President Gotabaya Rajapaksa flees Sri Lanka amid economic crisis

Sri Lanka’s president fled the country early Wednesday, days after protesters stormed his home and office and the official residence of his prime minister amid a three-month economic crisis that has led to severe food shortages. and fuel.

President Gotabaya Rajapaksa, his wife and two bodyguards departed aboard a Sri Lankan Air Force plane bound for the Maldivian capital city of Male, according to an immigration official who spoke on condition of anonymity due to the sensitivity of the situation. .

Rajapaksa had agreed to resign under pressure. Prime Minister Ranil Wickremesinghe said he would leave once a new government was established.

Lawmakers agreed to elect a new president next week, but struggled on Tuesday to decide on the composition of a new government to lift the bankrupt country out of economic and political collapse.

Promised resignations did not end the crisis, and protesters have vowed to occupy official buildings until their top leaders leave. For days, people have flocked to the presidential palace almost like a tourist attraction, swimming in the pool, marveling at the paintings and lounging on pillow-filled beds. At one point, they also burned down the private home of the prime minister.

While lawmakers agreed Monday night to choose a new president from their ranks on July 20, they have yet to decide who will take over as prime minister and fill out the cabinet.

The new president will serve out the remainder of Rajapaksa’s term, which ends in 2024, and could potentially appoint a new prime minister, who would then have to be approved by parliament.

The prime minister will serve as president until a replacement is chosen, an arrangement that is sure to further anger protesters who want Wickremesinghe out immediately.

Corruption and mismanagement have left the debt-laden island nation unable to pay for imports of essential items, causing despair among its 22 million people. Sri Lankans are skipping meals and queuing for hours to try to buy scarce fuel, a harsh reality in a country whose economy had been growing rapidly and had a growing and affluent middle class, until the latest crisis deepened.

The political stalemate added fuel to the economic crisis, as the absence of an alternative unity government threatened to delay the long-awaited International Monetary Fund bailout. The government must present a plan on debt sustainability to the IMF in August before reaching an agreement.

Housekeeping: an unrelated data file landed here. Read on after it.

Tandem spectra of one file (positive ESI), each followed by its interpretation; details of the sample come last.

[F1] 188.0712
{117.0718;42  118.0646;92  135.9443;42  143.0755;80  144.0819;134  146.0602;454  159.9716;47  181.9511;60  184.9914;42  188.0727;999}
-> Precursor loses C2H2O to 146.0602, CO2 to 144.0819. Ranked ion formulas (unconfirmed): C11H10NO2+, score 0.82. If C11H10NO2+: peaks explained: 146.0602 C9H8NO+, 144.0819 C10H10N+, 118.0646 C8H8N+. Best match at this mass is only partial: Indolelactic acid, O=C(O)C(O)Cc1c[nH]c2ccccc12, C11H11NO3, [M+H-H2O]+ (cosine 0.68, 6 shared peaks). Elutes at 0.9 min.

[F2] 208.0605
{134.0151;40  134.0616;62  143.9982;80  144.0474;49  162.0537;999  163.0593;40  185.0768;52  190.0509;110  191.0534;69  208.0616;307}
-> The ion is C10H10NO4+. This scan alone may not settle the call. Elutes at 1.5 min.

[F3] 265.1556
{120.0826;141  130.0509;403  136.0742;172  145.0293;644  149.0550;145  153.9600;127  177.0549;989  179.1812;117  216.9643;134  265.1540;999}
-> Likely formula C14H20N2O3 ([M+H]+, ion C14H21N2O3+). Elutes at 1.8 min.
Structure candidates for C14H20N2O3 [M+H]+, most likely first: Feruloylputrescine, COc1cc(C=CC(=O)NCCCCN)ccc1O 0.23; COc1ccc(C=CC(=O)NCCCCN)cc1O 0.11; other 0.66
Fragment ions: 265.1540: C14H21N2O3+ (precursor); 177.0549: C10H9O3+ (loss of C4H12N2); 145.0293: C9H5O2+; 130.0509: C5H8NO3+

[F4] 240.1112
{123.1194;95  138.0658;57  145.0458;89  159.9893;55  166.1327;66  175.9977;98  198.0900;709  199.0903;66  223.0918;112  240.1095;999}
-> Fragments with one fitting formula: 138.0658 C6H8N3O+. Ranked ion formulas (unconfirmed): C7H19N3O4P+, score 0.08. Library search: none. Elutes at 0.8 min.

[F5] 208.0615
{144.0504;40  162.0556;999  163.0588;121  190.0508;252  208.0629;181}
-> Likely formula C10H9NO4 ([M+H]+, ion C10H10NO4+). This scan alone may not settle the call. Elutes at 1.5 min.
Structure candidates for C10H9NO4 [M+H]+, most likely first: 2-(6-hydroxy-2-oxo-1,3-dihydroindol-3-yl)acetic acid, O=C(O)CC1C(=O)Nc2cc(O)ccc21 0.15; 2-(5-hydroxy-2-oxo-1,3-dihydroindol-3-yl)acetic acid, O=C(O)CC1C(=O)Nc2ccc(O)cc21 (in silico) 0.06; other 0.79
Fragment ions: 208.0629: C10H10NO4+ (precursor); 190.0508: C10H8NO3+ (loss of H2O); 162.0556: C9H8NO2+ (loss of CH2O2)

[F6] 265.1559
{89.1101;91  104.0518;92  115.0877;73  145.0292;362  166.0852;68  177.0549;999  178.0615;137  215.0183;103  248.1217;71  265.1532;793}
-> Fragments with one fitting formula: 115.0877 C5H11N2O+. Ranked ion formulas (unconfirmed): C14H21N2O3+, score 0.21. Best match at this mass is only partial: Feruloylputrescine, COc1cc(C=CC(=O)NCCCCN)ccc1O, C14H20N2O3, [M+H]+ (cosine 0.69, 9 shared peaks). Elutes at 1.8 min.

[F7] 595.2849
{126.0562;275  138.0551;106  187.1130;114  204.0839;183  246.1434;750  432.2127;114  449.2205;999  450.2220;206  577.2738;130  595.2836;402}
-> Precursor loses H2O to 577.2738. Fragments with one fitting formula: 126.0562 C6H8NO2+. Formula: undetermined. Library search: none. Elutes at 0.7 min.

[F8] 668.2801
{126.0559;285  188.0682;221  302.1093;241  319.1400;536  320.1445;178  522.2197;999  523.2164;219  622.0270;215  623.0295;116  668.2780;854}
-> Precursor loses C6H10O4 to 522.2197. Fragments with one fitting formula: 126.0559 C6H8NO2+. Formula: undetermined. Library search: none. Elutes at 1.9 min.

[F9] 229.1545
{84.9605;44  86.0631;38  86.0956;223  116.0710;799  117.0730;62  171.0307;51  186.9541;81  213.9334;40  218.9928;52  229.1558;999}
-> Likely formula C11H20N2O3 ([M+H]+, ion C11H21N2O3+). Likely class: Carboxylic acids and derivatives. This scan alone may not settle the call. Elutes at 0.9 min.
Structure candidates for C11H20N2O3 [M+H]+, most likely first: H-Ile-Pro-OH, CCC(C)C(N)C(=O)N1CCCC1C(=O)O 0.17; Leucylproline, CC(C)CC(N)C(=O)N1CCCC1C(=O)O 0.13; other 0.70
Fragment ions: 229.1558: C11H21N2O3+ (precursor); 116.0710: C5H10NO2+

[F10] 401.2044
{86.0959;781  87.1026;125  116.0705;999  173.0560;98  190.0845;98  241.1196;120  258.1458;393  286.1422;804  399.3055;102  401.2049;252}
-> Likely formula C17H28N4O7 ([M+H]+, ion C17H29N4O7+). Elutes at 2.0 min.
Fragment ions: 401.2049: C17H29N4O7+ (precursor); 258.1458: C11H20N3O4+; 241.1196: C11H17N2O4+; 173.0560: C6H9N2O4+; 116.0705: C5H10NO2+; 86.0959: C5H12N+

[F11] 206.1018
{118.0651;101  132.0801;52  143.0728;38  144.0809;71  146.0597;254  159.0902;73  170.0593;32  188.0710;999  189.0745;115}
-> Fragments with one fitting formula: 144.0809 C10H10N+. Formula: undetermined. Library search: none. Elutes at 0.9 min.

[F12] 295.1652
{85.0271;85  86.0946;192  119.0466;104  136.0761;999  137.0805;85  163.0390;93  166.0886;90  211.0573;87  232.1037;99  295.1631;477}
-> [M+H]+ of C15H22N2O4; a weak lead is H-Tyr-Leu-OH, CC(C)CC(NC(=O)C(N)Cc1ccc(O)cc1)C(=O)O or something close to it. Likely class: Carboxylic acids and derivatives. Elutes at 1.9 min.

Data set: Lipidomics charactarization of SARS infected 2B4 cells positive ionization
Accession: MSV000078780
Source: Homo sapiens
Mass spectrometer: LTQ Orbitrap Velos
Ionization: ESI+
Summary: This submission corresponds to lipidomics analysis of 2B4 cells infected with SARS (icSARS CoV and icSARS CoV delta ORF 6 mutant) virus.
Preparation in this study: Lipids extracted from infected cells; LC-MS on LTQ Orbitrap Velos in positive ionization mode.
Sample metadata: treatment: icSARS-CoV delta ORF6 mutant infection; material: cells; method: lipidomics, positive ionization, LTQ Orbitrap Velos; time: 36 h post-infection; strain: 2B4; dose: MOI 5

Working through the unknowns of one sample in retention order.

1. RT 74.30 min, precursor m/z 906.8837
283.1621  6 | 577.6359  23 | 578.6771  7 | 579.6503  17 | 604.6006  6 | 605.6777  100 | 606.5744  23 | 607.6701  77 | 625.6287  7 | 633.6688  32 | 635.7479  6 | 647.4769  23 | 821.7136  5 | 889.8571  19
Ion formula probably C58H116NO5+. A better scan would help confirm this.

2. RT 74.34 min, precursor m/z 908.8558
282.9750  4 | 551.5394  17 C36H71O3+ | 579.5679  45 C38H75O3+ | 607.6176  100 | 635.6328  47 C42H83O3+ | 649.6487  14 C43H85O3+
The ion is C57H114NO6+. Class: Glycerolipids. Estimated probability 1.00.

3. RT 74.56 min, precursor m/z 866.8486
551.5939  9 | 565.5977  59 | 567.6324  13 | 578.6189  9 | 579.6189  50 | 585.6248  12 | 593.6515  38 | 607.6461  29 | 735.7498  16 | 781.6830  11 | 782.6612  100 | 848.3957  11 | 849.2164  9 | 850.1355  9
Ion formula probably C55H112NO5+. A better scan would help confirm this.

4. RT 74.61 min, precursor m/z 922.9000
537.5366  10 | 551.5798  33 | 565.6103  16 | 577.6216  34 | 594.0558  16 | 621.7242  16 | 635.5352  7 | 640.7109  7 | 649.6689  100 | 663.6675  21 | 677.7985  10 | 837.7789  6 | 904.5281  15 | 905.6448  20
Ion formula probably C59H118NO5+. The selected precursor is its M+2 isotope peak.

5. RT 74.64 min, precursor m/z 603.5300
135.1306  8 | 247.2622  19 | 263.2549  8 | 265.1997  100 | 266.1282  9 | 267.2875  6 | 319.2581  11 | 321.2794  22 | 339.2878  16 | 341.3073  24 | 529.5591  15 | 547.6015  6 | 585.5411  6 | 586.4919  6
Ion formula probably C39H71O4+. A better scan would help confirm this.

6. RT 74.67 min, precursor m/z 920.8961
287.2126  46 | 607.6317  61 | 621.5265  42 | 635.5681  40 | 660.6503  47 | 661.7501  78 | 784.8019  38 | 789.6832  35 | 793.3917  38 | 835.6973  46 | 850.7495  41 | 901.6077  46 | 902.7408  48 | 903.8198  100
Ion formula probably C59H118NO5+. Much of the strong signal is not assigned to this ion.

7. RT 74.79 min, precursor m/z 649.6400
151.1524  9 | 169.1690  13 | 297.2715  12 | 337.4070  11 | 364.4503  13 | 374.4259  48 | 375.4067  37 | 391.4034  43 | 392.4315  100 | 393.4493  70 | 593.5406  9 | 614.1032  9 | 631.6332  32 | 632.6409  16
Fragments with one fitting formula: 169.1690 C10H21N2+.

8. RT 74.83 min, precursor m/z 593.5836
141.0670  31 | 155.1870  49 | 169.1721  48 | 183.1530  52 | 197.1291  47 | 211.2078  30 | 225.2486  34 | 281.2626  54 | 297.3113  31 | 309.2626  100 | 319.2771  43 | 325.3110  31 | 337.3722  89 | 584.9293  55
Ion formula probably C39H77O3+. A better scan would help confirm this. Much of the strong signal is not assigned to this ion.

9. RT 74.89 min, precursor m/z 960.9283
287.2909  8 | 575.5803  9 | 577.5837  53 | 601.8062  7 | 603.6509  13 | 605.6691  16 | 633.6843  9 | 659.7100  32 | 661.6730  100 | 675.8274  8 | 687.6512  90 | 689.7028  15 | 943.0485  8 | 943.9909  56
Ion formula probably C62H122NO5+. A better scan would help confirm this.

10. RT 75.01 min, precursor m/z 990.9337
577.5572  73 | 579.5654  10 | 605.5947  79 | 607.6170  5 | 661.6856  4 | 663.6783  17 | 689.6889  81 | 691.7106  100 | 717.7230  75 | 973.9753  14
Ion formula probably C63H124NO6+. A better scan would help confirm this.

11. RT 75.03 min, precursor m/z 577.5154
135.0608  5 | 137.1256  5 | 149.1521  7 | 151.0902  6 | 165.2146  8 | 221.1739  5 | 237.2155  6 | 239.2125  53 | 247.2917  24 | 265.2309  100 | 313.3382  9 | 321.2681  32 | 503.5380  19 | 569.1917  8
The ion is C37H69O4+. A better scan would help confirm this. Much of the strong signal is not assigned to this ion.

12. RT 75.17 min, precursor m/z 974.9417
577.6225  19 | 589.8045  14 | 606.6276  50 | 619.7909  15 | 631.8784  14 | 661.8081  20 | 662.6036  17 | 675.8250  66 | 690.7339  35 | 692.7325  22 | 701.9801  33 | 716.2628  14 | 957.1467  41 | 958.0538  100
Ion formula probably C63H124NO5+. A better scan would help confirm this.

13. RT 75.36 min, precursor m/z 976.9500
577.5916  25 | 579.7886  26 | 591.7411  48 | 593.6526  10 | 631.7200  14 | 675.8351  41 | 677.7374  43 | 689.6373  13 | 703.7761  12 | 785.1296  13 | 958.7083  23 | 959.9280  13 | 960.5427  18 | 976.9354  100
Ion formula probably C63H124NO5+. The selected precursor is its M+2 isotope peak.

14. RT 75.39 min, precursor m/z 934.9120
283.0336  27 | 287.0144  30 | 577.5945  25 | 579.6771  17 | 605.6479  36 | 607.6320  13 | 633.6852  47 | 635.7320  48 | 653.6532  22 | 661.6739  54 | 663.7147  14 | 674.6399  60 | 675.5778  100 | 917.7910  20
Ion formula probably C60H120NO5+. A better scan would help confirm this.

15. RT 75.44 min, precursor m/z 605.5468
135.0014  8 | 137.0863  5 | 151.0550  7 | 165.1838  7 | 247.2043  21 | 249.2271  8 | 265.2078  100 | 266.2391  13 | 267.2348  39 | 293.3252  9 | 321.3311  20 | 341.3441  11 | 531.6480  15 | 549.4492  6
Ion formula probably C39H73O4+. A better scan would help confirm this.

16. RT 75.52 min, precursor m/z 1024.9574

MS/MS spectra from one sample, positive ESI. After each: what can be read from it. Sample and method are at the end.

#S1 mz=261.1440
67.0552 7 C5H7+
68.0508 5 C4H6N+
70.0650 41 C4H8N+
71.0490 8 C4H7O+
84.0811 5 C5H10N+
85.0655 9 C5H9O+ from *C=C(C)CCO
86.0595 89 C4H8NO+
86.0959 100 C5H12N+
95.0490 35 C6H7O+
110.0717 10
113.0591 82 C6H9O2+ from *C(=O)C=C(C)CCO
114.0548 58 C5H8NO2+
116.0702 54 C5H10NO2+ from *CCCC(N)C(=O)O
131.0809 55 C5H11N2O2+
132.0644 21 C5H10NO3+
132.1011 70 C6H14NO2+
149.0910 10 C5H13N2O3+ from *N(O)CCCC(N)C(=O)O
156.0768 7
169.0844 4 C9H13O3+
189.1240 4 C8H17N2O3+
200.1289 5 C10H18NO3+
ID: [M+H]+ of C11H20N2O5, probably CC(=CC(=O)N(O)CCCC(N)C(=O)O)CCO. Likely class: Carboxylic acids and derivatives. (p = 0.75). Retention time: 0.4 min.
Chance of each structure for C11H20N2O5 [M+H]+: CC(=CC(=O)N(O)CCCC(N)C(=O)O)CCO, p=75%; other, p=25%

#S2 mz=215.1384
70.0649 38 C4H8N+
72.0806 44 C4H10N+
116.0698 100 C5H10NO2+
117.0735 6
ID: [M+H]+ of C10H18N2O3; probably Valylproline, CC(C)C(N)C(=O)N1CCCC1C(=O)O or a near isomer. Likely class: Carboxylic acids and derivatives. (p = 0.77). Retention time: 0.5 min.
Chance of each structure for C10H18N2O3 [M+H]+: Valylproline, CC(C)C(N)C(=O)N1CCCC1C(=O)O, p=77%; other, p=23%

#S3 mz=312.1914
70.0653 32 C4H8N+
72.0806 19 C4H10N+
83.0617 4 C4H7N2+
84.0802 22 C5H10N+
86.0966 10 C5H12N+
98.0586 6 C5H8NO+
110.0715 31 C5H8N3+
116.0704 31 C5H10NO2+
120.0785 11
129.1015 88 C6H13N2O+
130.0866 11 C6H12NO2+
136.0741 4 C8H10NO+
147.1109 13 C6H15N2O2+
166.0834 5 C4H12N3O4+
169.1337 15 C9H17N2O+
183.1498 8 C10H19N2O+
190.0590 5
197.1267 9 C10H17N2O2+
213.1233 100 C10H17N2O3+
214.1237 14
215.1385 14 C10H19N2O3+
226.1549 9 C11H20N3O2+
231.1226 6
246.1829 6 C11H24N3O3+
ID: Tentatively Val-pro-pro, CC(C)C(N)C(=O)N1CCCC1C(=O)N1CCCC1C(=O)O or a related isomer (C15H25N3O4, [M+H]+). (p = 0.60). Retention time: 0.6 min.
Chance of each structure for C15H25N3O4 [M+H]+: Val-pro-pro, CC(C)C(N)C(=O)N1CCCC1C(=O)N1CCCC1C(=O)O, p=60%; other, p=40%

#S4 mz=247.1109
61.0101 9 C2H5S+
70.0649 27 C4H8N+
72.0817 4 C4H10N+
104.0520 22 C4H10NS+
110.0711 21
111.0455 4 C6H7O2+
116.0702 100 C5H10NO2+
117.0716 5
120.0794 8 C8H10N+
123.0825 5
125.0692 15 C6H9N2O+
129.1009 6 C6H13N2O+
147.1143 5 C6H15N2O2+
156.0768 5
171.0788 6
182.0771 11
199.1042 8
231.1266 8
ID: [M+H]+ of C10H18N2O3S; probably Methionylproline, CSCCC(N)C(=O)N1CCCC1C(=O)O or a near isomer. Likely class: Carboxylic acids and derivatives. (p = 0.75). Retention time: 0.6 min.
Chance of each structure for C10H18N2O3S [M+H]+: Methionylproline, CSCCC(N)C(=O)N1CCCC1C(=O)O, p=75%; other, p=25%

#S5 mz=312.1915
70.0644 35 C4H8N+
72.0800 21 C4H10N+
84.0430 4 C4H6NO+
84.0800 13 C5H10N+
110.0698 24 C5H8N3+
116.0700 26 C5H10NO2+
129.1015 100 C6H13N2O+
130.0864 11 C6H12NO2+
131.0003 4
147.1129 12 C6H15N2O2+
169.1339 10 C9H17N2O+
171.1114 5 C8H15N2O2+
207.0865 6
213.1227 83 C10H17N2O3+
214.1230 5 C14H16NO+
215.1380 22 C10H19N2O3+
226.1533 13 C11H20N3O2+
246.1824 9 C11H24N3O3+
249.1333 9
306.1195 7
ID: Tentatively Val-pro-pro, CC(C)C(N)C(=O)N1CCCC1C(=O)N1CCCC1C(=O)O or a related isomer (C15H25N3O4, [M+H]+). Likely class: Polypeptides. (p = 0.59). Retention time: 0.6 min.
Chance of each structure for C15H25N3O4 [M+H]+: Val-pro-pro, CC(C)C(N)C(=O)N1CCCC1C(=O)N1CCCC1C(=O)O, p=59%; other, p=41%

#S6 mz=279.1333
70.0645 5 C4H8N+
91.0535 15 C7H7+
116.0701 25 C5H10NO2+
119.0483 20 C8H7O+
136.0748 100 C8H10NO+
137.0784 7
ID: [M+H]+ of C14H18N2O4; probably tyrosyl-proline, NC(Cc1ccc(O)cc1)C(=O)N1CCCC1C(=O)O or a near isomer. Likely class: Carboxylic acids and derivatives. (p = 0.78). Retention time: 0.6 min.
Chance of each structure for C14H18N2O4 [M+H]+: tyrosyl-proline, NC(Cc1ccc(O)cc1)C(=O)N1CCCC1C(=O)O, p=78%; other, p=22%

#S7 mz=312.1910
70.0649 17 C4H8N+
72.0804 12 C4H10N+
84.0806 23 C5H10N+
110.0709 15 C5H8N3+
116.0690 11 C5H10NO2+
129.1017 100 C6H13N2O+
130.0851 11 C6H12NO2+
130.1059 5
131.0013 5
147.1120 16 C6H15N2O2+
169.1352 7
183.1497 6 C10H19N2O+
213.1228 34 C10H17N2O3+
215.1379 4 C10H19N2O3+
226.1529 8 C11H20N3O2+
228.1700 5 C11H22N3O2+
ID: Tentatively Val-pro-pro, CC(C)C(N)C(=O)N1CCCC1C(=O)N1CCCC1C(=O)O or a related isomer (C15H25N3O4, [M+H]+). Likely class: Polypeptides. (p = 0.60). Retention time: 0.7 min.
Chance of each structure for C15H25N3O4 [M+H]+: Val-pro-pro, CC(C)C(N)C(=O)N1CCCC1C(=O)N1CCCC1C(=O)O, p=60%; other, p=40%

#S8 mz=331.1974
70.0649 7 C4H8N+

Meanwhile, the country relies on help from neighboring India and China.

When asked if China was in talks with Sri Lanka about possible loans, a Chinese Foreign Ministry official gave no indication if such discussions were taking place.

China will continue to offer assistance as our ability enables Sri Lanka’s social development and economic recovery, said spokesman Wang Wenbin. Regarding its debt to China, we support the relevant financial institutions to find a suitable solution through consultations with Sri Lanka.

On Tuesday, Sri Lankan religious leaders urged protesters to leave the government buildings they are occupying if Rajapaksa resigns as he promised on Wednesday. The protesters have vowed to wait until both Rajapaksa and Wickremesinghe are out of office.

After the storming of government buildings, it became clear that there is a consensus in the country that government leadership must change, said Jehan Perera, executive director of the Sri Lanka National Peace Council, a think tank.

Months of demonstrations have all but dismantled the Rajapaksa political dynasty, which has ruled Sri Lanka for most of the last two decades.

Protesters accuse the president and his relatives of siphoning money from government coffers for years and the Rajapaksa administration of hastening the country’s collapse by mismanaging the economy. The family has denied allegations of corruption, but Rajakpaksa acknowledged that some of his policies contributed to the collapse.

The president had not been seen or heard from since Saturday, though his office issued statements indicating he was continuing to carry out his duties.

(Only the headline and image in this report may have been modified by Business Standard staff; all other content is auto-generated from a syndicated source.)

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